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Thursday, 25 May 2017

Parameters for Growth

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Light

Most species of Nepenthes require a minimum of 3-4 hours of direct sunlight per day or about 30-50% greenhouse shade cloth (depending upon local climate).  Good lighting will not only enhance the growth of most species, but it will also bring out full coloration in the pitchers and help to stimulate flowering. Insufficient lighting is a common problem when growing Nepenthes, symptoms include large floppy leaves and/or failure to produce pitchers. A few species, such as N. ampullaria, N. bicalcarata, N. hirsuta, N. macfarlanei, N. rafflesiana, and others, prefer somewhat shadier conditions.

At Malesiana Tropicals, we have used the following mixtures for our Nepenthes with excellent success:

Potting Mix 1

1 part granite chips*
1 part tree fern root fibre
1 part charcoal (optional)

A very well-drained mix suitable for daily watering and epiphytic species.

*Pumice, lava rock, or coarse sharp sand may be substituted for granite chips.

Potting Mix 2

2 parts coconut peat**
1 part vermiculite
1 part tree fern root fibre

A good general mix for lowland terrestrial species; high moisture retention.

. ** Regular sphagnum peat (peat moss) can be substituted for coconut peat.

Potting Mix 3

2 parts sphagnum moss
1 part tree fern root fibre(optional)

An excellent mix for many highland species. Also good
for some lowlanders.

Air & Humidity

Being wholly tropical plants, sufficient humidity is a key factor in the health of Nepenthes foliage. Generally it is recommended to maintain the humidity at a minimum of 70%, which can be accomplished in non-tropical climates by frequent misting or growing the plants in a greenhouse or terrarium. Species with thick waxy leaves are able to tolerate somewhat drier air and make good candidates for windowsill growing (see below). Those with thin, delicate leaves (e.g., N. hamata, N. tentaculata, N. muluensis, etc.) are very susceptible to humidity fluctuations.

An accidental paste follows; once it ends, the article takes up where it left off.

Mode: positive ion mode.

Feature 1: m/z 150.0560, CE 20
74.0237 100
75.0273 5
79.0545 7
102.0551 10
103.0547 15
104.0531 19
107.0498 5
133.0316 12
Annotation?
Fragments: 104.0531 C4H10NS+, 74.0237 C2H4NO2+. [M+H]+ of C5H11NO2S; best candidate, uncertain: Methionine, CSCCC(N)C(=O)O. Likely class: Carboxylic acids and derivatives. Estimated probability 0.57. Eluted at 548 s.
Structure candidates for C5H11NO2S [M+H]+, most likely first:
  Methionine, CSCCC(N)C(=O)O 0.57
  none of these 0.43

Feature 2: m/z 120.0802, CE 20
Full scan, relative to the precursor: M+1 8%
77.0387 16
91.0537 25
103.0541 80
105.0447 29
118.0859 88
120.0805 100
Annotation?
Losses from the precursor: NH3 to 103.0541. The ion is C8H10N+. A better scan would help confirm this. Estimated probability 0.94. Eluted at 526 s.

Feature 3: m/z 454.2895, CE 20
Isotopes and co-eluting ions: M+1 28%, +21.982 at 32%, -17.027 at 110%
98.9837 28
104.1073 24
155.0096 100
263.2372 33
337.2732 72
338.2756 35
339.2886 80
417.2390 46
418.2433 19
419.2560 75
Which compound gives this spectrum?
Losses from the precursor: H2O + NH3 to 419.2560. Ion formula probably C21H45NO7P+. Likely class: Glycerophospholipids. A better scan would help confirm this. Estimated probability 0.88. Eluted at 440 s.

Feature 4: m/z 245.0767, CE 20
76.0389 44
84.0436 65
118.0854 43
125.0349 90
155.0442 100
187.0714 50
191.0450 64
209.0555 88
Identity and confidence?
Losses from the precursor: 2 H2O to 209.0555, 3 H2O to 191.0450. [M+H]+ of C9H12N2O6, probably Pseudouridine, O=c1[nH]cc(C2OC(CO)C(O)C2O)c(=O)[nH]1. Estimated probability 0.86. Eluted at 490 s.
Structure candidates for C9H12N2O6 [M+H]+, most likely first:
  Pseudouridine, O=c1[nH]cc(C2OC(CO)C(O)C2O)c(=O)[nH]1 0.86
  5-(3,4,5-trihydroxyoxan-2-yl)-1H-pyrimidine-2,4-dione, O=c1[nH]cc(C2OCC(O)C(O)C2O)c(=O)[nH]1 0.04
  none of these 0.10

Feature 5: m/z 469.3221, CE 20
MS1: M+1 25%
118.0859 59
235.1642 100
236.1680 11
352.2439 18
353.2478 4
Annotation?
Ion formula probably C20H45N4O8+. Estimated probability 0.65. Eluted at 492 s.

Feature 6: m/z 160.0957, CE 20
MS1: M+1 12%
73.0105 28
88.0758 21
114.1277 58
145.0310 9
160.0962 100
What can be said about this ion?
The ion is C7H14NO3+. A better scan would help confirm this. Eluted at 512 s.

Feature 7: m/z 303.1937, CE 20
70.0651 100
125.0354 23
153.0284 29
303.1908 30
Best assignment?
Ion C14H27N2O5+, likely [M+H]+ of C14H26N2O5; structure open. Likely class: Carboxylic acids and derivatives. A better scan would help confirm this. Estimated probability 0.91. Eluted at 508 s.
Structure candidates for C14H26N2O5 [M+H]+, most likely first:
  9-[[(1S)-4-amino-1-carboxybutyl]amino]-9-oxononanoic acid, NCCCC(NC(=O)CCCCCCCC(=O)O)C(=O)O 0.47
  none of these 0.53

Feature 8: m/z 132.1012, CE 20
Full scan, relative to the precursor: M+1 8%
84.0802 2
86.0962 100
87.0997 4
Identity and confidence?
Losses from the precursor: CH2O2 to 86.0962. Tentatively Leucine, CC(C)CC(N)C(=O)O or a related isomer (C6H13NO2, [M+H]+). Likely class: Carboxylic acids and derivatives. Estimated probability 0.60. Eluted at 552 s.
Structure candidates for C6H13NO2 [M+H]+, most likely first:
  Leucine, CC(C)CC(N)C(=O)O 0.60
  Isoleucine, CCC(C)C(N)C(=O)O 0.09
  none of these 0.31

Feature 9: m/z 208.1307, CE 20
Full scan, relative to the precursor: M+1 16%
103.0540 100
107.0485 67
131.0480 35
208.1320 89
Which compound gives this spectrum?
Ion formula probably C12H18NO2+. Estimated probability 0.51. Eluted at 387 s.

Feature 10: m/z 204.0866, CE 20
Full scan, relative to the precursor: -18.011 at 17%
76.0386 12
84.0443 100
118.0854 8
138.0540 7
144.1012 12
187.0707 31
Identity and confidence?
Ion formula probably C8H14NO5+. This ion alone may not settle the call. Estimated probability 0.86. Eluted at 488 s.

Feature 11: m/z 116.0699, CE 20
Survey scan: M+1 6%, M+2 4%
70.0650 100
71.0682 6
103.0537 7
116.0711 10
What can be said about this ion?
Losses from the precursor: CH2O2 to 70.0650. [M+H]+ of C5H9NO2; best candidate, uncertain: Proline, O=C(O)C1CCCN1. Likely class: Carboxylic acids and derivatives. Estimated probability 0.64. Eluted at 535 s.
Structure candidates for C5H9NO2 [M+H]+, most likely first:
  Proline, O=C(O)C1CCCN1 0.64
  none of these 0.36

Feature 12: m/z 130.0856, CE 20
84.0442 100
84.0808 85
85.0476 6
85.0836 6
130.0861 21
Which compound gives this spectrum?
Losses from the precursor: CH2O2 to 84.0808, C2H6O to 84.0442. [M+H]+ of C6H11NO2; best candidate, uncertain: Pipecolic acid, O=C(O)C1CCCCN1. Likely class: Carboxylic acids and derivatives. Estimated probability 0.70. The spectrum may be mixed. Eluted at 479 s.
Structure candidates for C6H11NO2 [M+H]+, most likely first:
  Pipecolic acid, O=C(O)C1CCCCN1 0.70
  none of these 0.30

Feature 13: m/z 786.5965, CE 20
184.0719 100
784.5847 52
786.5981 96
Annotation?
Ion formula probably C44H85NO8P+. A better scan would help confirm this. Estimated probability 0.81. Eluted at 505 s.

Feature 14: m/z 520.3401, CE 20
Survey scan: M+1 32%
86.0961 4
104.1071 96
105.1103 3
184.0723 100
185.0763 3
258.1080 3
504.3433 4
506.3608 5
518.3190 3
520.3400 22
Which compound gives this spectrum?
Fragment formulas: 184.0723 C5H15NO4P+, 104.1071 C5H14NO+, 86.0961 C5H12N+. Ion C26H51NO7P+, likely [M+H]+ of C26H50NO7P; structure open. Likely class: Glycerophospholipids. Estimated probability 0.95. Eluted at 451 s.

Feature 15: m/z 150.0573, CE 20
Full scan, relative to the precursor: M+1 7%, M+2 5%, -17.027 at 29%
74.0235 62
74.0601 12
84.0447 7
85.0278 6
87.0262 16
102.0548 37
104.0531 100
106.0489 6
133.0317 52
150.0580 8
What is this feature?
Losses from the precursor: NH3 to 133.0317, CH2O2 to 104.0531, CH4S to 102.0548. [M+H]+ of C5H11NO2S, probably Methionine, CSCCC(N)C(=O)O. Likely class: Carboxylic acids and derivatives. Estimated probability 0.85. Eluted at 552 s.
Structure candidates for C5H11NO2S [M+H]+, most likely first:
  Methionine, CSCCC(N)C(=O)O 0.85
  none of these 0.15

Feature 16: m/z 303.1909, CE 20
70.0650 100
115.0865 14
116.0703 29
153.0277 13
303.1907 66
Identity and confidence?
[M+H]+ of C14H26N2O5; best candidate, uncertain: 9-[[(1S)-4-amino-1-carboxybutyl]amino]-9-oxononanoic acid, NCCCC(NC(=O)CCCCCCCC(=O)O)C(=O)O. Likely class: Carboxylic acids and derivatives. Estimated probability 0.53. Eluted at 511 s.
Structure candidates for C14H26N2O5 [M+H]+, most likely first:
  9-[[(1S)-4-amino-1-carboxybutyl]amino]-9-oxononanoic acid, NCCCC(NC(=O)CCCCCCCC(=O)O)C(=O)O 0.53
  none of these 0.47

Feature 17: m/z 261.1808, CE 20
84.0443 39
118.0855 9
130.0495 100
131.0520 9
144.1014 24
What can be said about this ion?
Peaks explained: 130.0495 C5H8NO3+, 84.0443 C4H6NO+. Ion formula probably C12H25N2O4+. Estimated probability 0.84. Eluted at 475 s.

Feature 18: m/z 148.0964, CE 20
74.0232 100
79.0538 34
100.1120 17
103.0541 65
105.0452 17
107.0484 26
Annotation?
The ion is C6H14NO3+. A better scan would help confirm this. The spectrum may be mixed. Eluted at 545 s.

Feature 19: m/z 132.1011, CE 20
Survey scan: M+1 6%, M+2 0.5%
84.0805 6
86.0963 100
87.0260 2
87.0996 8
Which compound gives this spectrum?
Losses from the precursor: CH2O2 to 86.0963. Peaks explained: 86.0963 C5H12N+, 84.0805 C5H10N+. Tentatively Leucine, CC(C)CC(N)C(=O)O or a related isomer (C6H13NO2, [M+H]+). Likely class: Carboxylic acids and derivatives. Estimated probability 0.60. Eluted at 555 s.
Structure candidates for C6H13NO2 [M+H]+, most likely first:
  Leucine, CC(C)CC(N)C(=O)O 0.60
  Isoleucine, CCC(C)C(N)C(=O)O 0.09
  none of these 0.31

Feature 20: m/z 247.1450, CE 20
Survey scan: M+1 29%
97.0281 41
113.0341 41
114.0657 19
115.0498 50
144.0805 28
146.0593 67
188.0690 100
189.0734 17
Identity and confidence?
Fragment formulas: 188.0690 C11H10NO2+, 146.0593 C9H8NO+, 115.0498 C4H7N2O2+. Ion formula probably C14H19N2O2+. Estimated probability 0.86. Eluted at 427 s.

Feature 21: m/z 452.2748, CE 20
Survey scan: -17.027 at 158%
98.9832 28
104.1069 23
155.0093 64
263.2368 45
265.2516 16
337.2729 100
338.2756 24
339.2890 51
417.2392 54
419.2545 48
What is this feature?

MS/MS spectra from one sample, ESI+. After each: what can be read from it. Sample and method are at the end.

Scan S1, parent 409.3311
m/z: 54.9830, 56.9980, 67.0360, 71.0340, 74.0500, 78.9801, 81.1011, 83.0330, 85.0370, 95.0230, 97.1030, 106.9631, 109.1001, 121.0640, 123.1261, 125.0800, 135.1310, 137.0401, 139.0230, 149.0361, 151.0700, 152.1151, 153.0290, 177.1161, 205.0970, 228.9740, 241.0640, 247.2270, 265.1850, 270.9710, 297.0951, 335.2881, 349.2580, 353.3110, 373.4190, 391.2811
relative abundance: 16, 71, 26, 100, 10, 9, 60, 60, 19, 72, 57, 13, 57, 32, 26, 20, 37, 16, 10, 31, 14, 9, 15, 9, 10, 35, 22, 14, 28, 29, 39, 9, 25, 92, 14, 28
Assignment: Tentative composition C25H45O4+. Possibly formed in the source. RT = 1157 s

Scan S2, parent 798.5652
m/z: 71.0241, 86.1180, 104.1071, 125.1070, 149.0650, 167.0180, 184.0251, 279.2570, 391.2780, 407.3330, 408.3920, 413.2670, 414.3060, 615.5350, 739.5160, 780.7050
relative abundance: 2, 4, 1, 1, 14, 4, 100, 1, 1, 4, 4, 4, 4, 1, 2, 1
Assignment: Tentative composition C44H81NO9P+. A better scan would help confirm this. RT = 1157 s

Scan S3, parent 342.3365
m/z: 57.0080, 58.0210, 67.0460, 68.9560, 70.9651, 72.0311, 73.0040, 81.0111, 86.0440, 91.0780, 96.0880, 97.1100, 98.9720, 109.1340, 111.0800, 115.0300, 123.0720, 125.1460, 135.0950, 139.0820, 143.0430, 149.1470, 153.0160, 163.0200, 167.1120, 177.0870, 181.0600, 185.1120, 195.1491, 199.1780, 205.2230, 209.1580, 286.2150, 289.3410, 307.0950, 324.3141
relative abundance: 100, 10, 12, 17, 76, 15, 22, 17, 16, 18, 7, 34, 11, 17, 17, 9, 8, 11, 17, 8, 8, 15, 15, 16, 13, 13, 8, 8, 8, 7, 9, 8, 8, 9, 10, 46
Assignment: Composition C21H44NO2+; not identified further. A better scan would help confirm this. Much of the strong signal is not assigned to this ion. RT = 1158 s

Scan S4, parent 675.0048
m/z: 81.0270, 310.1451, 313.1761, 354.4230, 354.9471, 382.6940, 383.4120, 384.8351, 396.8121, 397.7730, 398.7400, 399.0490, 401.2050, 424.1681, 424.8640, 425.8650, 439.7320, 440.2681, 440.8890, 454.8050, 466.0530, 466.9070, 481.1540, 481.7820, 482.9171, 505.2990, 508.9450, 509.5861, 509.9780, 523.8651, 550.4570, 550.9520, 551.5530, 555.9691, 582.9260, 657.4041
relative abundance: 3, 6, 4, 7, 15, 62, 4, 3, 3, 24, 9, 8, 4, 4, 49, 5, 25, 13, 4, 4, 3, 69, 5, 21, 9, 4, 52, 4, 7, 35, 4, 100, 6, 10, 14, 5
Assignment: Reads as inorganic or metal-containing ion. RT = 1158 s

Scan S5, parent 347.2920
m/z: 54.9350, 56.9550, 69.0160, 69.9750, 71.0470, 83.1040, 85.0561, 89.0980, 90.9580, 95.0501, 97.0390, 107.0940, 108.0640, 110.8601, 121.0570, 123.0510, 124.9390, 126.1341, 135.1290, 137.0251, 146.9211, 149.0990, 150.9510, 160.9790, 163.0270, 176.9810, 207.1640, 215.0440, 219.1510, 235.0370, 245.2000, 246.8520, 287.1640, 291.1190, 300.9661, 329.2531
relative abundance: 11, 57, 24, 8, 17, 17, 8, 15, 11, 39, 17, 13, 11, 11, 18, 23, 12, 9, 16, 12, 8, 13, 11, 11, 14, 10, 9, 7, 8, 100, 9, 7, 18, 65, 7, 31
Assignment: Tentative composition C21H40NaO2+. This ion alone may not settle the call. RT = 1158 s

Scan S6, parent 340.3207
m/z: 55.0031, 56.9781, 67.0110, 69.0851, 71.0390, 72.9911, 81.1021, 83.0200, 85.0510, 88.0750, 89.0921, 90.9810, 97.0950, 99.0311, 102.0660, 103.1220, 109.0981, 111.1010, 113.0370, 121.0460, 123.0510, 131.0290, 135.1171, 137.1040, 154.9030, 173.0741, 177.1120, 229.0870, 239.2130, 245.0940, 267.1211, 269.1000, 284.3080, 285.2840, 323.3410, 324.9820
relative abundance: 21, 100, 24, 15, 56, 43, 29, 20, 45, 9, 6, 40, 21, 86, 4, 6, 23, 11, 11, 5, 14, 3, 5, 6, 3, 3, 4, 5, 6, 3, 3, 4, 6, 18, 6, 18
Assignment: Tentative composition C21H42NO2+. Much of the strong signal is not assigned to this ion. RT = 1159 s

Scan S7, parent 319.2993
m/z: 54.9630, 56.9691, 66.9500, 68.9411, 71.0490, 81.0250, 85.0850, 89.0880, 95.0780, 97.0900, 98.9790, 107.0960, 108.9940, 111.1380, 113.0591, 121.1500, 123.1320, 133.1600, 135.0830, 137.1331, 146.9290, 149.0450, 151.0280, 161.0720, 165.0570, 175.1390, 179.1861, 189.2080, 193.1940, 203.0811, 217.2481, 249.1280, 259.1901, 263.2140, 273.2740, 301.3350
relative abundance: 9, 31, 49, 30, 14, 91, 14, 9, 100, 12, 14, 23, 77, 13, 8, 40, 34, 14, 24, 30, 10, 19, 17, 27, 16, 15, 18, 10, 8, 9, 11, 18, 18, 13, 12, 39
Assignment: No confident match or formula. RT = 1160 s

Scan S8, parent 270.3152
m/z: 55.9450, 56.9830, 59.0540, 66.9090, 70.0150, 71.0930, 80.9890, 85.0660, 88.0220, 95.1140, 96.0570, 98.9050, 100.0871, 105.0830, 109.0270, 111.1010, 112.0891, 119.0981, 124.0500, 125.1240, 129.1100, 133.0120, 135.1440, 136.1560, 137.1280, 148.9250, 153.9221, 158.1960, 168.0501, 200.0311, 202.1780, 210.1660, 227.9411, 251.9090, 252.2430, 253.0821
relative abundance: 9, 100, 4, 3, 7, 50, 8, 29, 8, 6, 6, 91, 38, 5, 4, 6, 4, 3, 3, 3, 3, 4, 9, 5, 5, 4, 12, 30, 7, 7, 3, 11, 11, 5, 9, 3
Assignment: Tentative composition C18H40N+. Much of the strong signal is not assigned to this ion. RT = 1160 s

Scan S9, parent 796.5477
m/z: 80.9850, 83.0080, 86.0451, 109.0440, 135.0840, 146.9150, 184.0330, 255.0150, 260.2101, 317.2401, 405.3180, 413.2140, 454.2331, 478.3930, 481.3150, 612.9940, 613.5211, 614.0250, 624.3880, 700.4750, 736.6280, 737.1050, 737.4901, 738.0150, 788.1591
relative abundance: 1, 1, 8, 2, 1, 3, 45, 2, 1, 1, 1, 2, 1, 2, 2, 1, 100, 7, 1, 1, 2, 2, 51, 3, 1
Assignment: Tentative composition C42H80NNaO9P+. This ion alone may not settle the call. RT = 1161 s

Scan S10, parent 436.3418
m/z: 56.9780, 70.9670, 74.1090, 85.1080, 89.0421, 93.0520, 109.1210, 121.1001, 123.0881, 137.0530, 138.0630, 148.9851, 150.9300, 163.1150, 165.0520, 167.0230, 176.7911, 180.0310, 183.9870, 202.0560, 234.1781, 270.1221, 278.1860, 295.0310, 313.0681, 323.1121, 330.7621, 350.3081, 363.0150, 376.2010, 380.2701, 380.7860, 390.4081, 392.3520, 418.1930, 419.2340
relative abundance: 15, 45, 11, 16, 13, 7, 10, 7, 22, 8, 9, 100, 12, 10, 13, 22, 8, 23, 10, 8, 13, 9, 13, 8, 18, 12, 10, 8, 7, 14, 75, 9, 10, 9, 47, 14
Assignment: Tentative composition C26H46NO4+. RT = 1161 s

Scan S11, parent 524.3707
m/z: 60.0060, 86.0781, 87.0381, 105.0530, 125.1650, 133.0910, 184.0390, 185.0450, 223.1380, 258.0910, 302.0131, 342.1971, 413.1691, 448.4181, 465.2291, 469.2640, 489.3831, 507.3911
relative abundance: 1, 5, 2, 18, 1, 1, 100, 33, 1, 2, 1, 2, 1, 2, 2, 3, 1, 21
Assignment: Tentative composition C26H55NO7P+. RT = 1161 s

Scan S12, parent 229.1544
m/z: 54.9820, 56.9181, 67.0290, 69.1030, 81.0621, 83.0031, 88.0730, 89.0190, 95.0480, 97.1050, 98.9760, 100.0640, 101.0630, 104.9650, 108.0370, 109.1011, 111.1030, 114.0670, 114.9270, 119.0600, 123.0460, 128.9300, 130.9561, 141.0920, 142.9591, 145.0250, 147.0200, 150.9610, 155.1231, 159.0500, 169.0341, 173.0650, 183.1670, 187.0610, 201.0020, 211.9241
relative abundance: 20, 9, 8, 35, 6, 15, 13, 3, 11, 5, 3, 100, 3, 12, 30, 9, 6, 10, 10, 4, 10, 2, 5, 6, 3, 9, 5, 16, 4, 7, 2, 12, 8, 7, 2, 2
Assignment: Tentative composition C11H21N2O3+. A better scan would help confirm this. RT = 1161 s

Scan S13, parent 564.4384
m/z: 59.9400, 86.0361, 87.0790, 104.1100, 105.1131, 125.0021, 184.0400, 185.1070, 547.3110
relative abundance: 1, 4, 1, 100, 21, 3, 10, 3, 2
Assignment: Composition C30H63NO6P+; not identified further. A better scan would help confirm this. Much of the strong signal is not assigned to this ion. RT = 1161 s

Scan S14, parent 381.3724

Temperature

The genus is generally divided into two sections, lowland and highland species, according to their altitude of origin and different climatic preferences.

Lowland Species Highland Species
Natural Habitat Sea Level to hill forest.
(0-1000 meters elev.)
Montane forest to alpine scrub.
(1000-3500 meters elev.)
Temperature in Cultivation Hot days, warm nights.
(80-95 F or 27-35 C day)
(70-80 F or 21-27 C night)
Warm days, cool nights
(70-85 F or 21-29 C day)
(50-65 F or 12 - 18 C night)
Suggested Growing Situation Hothouse, Heated Terrarium, Outdoors (Tropical Climates) Greenhouse, Cold Terrarium, Windowsill (see above)

Due to their different temperature requirements, it is usually necessary to cultivate lowland and highland species separately. A few highland species (N.fusca, N. maxima, N. veitchii, etc.) can be considered "intermediate" plants, and at least some varieties of these can be successfully grown along with lowland species.

 

Watering

Nepenthes appreciate frequent watering and the soil should never be allowed to become dry. Watering can be done on a daily basis (in warm temperatures), or once every 2-3 days during winter. Pots should never be left in standing water as this will quickly suffocate the roots. Clean, pure water should be used whenever possible (rainwater, distilled water or reverse osmosis are ideal) as the excess dissolved minerals frequently found in tap water can accumulate in the soil and cause damage to the sensitive roots.